Painting a stormy sky
This week in art class we explored how to paint a stormy sky. What fun that was! We worked so wet that the paint just kind of did its own thing.
We pushed ourselves to work quickly and take the following steps together:
First we penciled in lightly where we wanted the horizon line. Then everyone added in rocks/mountains or any details that were desired.
We used the following colors: Payne's Gray (or Neutral Tint), Thalo Blue and Burnt Umber.
Using a large flat brush, we mixed up 4 shades of color on out palettes. One of the colors was a strong wash of the burnt umber with Thalo blue.
We turned our paper upside down so that the rocks and water were at the top and painted against the rocks and worked our way down (upside down to the top of the sky) We started off darker against the rocks and lightened as we went by adding more water.
We then splashed in some burnt umber for warmth and added in spots of pure thalo blue.
Using a damp, flat brush we flopped it around on the paper to lift out some whites. We kept washing the brush to get rid of the paint that we picked up. This could also be done with a tissue.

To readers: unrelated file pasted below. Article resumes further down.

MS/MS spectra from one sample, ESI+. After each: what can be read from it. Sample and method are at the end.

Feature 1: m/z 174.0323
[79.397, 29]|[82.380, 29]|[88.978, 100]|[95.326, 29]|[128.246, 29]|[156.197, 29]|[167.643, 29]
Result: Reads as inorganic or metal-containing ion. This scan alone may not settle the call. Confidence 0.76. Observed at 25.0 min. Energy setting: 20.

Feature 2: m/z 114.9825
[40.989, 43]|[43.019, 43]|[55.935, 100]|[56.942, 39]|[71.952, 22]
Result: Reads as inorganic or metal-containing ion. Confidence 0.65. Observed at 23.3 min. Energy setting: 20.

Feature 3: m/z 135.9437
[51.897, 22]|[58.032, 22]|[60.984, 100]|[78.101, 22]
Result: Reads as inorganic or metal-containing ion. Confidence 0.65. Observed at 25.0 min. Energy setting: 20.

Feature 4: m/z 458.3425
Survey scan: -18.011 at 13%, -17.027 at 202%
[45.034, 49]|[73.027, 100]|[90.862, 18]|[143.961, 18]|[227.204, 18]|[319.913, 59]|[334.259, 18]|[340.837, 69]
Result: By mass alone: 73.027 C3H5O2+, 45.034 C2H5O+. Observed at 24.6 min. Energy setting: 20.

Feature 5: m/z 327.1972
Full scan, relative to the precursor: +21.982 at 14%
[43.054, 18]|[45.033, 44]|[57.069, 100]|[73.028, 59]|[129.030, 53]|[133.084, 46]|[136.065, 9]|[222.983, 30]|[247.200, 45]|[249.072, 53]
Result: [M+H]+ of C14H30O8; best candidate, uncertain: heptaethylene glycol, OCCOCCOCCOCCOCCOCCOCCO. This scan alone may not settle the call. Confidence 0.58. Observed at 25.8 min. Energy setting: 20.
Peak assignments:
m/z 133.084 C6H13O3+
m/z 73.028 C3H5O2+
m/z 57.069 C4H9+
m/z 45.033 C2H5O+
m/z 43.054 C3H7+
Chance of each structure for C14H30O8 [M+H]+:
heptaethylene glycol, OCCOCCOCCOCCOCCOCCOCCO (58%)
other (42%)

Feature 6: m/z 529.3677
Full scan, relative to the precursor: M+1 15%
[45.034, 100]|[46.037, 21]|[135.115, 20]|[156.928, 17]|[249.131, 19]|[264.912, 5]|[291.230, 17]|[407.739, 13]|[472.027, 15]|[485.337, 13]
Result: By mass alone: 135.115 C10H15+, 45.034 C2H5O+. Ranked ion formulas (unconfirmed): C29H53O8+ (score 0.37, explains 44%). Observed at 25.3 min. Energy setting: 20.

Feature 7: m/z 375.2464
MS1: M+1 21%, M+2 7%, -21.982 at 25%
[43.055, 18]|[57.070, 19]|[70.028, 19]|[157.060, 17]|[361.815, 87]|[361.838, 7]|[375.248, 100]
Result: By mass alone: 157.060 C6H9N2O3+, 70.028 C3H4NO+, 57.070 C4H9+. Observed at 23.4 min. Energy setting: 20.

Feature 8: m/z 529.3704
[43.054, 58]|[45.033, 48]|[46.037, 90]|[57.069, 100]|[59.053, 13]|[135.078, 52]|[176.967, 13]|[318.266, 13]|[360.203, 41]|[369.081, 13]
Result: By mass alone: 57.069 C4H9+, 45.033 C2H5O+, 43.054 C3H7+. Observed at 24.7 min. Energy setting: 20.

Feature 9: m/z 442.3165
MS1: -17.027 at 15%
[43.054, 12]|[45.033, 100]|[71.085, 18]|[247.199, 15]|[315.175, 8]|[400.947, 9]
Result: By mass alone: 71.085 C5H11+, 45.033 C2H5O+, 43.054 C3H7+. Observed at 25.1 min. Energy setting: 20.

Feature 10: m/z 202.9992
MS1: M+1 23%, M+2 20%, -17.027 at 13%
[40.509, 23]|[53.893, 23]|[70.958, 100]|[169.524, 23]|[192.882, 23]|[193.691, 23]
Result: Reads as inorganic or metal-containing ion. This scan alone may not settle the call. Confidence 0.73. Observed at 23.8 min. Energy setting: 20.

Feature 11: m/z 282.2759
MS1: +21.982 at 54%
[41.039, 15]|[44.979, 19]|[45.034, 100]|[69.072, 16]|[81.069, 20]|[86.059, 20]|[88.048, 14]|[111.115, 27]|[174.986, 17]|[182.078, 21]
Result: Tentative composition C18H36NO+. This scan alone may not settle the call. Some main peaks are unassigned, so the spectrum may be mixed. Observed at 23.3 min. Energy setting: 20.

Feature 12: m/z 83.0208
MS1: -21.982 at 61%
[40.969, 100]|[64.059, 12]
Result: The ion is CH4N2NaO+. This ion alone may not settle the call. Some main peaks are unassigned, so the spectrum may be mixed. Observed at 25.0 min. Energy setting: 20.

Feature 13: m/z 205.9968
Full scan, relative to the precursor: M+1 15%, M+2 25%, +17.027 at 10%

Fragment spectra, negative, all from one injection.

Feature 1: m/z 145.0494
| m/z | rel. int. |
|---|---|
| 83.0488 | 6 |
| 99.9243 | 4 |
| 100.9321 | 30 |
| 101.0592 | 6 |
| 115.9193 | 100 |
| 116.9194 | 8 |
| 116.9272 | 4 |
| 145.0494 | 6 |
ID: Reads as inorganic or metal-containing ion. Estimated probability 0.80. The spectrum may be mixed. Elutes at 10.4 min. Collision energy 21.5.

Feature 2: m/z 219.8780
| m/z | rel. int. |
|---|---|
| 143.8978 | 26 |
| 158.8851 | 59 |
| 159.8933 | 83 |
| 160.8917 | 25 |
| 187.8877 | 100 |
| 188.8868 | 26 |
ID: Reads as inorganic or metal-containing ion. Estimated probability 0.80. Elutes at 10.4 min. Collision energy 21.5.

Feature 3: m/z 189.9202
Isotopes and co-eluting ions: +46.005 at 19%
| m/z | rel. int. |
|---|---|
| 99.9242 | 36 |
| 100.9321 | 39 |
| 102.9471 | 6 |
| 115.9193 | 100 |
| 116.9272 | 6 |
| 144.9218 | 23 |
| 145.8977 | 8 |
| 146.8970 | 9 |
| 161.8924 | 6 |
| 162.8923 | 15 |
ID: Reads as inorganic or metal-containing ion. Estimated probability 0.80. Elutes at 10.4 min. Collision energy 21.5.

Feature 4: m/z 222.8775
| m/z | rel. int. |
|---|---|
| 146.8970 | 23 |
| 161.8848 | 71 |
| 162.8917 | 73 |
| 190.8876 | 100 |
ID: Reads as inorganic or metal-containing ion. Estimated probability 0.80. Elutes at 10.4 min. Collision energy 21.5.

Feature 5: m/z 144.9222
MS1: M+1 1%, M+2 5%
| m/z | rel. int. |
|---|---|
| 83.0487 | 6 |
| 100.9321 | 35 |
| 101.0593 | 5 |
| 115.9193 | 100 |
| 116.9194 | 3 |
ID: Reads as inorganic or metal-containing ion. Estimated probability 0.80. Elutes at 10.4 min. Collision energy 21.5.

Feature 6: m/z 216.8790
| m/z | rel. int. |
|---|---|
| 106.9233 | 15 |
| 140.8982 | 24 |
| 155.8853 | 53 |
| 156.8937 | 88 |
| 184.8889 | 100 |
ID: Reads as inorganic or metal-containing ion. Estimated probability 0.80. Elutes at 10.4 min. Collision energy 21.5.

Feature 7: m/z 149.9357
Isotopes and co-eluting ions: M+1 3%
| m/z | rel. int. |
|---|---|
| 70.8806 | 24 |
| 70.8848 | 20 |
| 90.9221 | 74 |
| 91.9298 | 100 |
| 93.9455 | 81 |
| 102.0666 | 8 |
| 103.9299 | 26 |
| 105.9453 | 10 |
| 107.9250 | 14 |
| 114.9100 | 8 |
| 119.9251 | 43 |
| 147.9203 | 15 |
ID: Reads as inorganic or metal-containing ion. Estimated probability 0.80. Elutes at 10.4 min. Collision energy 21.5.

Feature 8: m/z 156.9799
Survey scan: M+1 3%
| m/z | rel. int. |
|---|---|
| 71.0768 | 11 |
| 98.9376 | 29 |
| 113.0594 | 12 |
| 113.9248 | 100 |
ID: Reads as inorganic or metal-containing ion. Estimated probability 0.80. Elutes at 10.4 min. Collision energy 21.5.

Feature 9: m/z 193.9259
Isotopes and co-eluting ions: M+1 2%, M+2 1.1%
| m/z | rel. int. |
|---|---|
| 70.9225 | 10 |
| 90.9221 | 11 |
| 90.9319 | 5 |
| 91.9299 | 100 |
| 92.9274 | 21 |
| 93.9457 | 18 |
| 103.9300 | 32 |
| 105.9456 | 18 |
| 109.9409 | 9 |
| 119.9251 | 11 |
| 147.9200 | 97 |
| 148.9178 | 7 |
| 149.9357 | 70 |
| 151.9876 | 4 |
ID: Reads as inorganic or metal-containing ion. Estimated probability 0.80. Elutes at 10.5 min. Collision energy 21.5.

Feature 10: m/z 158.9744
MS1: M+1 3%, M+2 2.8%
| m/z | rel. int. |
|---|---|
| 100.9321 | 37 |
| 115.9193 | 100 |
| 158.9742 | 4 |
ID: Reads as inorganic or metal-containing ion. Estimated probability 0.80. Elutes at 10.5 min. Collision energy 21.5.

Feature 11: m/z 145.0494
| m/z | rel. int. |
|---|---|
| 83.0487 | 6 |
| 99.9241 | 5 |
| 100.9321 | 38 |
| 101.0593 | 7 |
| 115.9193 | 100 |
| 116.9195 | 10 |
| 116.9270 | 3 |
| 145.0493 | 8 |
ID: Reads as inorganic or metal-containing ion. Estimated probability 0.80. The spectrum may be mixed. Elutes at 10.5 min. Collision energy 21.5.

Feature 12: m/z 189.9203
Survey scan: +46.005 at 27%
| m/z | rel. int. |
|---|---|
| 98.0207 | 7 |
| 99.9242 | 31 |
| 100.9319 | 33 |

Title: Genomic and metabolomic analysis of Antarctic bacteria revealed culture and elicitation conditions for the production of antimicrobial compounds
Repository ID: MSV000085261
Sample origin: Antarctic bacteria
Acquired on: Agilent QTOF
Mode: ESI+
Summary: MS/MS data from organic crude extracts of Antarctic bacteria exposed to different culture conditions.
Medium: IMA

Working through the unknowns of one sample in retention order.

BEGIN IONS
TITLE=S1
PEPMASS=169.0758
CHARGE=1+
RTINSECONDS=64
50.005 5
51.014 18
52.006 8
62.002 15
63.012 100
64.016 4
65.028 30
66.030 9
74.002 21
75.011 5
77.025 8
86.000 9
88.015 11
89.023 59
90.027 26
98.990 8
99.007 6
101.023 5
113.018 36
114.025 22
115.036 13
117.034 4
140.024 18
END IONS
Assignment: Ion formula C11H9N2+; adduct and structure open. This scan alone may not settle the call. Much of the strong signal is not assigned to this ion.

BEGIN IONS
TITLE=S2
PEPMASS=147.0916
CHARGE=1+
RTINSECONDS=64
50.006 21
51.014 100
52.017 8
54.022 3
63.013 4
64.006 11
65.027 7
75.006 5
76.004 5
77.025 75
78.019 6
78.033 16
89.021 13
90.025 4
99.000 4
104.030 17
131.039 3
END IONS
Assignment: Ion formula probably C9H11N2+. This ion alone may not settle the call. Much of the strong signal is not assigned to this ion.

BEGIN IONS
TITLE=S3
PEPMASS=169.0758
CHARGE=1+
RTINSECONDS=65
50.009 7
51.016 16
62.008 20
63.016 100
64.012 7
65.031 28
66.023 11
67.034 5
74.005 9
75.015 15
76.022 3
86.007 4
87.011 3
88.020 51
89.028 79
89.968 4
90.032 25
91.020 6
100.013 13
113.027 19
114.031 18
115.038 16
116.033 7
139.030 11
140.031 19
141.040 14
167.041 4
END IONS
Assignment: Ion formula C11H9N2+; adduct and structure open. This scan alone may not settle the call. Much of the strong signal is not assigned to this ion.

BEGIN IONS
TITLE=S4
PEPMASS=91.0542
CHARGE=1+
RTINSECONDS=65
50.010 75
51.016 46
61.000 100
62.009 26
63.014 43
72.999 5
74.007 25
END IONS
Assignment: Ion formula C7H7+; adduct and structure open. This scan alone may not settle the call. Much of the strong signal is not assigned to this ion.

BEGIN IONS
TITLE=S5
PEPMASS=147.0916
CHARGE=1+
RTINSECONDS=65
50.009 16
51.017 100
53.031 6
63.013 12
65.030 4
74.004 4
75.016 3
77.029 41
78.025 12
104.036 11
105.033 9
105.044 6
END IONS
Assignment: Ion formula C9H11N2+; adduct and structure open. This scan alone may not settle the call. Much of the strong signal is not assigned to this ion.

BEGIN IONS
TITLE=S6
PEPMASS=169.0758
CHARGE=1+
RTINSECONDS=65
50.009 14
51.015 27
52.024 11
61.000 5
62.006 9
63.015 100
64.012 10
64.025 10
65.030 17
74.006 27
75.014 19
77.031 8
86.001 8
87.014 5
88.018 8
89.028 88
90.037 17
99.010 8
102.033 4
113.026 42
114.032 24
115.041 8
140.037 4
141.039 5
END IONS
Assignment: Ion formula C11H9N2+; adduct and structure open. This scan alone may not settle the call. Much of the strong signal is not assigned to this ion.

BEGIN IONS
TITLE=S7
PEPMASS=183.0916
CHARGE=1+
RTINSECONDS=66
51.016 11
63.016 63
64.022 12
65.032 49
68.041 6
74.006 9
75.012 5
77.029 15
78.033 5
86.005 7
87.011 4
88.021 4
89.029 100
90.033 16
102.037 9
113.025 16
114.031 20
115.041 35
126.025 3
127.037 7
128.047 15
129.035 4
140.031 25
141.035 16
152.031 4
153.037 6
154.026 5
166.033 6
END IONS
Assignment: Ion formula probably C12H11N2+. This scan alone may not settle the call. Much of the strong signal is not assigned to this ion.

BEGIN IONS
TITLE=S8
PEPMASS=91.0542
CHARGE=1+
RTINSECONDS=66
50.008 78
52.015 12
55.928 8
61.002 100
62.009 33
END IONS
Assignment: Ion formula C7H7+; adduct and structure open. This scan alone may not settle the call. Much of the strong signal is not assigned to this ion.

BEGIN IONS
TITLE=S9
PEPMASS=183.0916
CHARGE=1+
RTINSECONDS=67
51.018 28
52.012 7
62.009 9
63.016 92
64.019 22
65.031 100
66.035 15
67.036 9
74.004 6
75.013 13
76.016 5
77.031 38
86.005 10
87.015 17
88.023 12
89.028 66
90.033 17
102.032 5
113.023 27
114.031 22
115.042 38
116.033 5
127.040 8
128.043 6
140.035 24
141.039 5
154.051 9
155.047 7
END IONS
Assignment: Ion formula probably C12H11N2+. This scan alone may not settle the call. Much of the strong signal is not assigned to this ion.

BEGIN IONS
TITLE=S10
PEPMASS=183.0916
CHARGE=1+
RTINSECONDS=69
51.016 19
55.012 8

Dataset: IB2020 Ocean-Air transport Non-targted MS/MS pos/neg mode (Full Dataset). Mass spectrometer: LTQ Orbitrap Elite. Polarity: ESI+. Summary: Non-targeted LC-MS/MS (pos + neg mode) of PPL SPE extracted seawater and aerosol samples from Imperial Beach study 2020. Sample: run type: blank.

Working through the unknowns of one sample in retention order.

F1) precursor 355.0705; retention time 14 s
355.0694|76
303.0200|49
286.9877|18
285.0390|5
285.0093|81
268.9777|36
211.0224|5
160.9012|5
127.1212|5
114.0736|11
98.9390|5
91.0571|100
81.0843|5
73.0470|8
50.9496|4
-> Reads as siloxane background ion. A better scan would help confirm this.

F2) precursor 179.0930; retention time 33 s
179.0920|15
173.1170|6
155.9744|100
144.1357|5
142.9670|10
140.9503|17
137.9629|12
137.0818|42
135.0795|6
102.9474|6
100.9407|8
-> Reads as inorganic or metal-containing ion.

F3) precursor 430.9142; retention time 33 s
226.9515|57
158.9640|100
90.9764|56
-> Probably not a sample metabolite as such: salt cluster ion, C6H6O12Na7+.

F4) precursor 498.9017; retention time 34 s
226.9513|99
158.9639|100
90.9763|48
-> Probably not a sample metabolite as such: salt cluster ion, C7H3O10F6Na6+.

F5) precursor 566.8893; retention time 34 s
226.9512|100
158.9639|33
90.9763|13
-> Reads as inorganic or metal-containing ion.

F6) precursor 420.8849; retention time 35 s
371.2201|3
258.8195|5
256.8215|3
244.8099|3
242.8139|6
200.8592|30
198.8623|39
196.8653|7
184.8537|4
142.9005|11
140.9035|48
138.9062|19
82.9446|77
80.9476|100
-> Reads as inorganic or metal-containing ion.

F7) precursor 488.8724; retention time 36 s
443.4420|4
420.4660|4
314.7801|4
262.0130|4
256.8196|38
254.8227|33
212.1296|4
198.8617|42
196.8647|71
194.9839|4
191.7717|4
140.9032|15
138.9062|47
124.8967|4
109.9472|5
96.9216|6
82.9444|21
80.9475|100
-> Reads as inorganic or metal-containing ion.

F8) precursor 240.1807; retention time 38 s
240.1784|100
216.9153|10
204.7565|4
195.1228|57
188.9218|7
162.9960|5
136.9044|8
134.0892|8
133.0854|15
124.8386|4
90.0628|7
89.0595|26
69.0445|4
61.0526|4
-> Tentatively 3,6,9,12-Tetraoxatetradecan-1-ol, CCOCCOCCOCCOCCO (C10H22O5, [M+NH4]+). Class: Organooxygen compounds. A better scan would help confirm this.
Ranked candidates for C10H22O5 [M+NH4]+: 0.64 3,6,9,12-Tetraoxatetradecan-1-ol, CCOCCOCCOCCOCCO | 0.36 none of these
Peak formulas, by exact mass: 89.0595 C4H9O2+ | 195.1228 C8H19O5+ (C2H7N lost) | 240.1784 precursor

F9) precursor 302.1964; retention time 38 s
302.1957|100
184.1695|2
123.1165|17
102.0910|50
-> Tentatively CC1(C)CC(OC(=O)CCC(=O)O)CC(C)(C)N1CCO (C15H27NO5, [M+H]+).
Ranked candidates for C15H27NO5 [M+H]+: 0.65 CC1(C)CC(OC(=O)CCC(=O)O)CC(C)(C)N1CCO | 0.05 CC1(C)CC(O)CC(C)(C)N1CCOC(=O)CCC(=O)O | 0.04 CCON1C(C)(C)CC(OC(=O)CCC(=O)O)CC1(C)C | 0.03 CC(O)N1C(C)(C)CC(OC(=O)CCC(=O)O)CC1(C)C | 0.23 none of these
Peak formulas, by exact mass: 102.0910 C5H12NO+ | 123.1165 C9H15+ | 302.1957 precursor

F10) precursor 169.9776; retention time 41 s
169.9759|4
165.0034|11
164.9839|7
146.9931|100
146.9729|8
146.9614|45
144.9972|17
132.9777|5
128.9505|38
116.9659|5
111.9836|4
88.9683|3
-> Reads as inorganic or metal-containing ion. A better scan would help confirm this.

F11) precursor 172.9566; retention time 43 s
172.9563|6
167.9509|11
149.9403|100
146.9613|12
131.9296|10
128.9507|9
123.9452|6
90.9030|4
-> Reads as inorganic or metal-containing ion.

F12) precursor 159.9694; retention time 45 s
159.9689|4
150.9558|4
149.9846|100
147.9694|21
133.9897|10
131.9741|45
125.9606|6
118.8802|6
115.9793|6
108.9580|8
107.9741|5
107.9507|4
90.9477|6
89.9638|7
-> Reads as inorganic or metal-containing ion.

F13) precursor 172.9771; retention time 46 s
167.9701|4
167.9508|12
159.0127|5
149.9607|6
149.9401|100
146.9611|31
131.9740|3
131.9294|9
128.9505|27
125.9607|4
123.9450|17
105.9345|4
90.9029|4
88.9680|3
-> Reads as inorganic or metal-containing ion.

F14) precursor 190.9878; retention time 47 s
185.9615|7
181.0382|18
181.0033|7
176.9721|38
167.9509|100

It's a good idea to add in a little bit of dimension to your clouds at this point to darken them up underneath a bit and give them some weight and depth.
Now the exciting part was next. At the top of the sky, boldly paint in some darks. Use a lot of pigment because it will dry much lighter then it is.
We let the sky dry and used Payne's Gray mixed with Burnt Umber to dash in the rocks scraping them with a palette knife to give some interest.
Next we started off dark in the foreground of water and lightened up as we went towards the horizon line. After it dried we added in some swipes of waves or pulled down a bit of the rock color for reflections. Gotta say, I want to explore this more and get better at it. It would be a fun thing to do while playing music on a rainy day!
Whether I am painting custom artwork, creating a water colored logo for a client, or teaching art students, I hope to refresh and inspire others with my work. Read more ...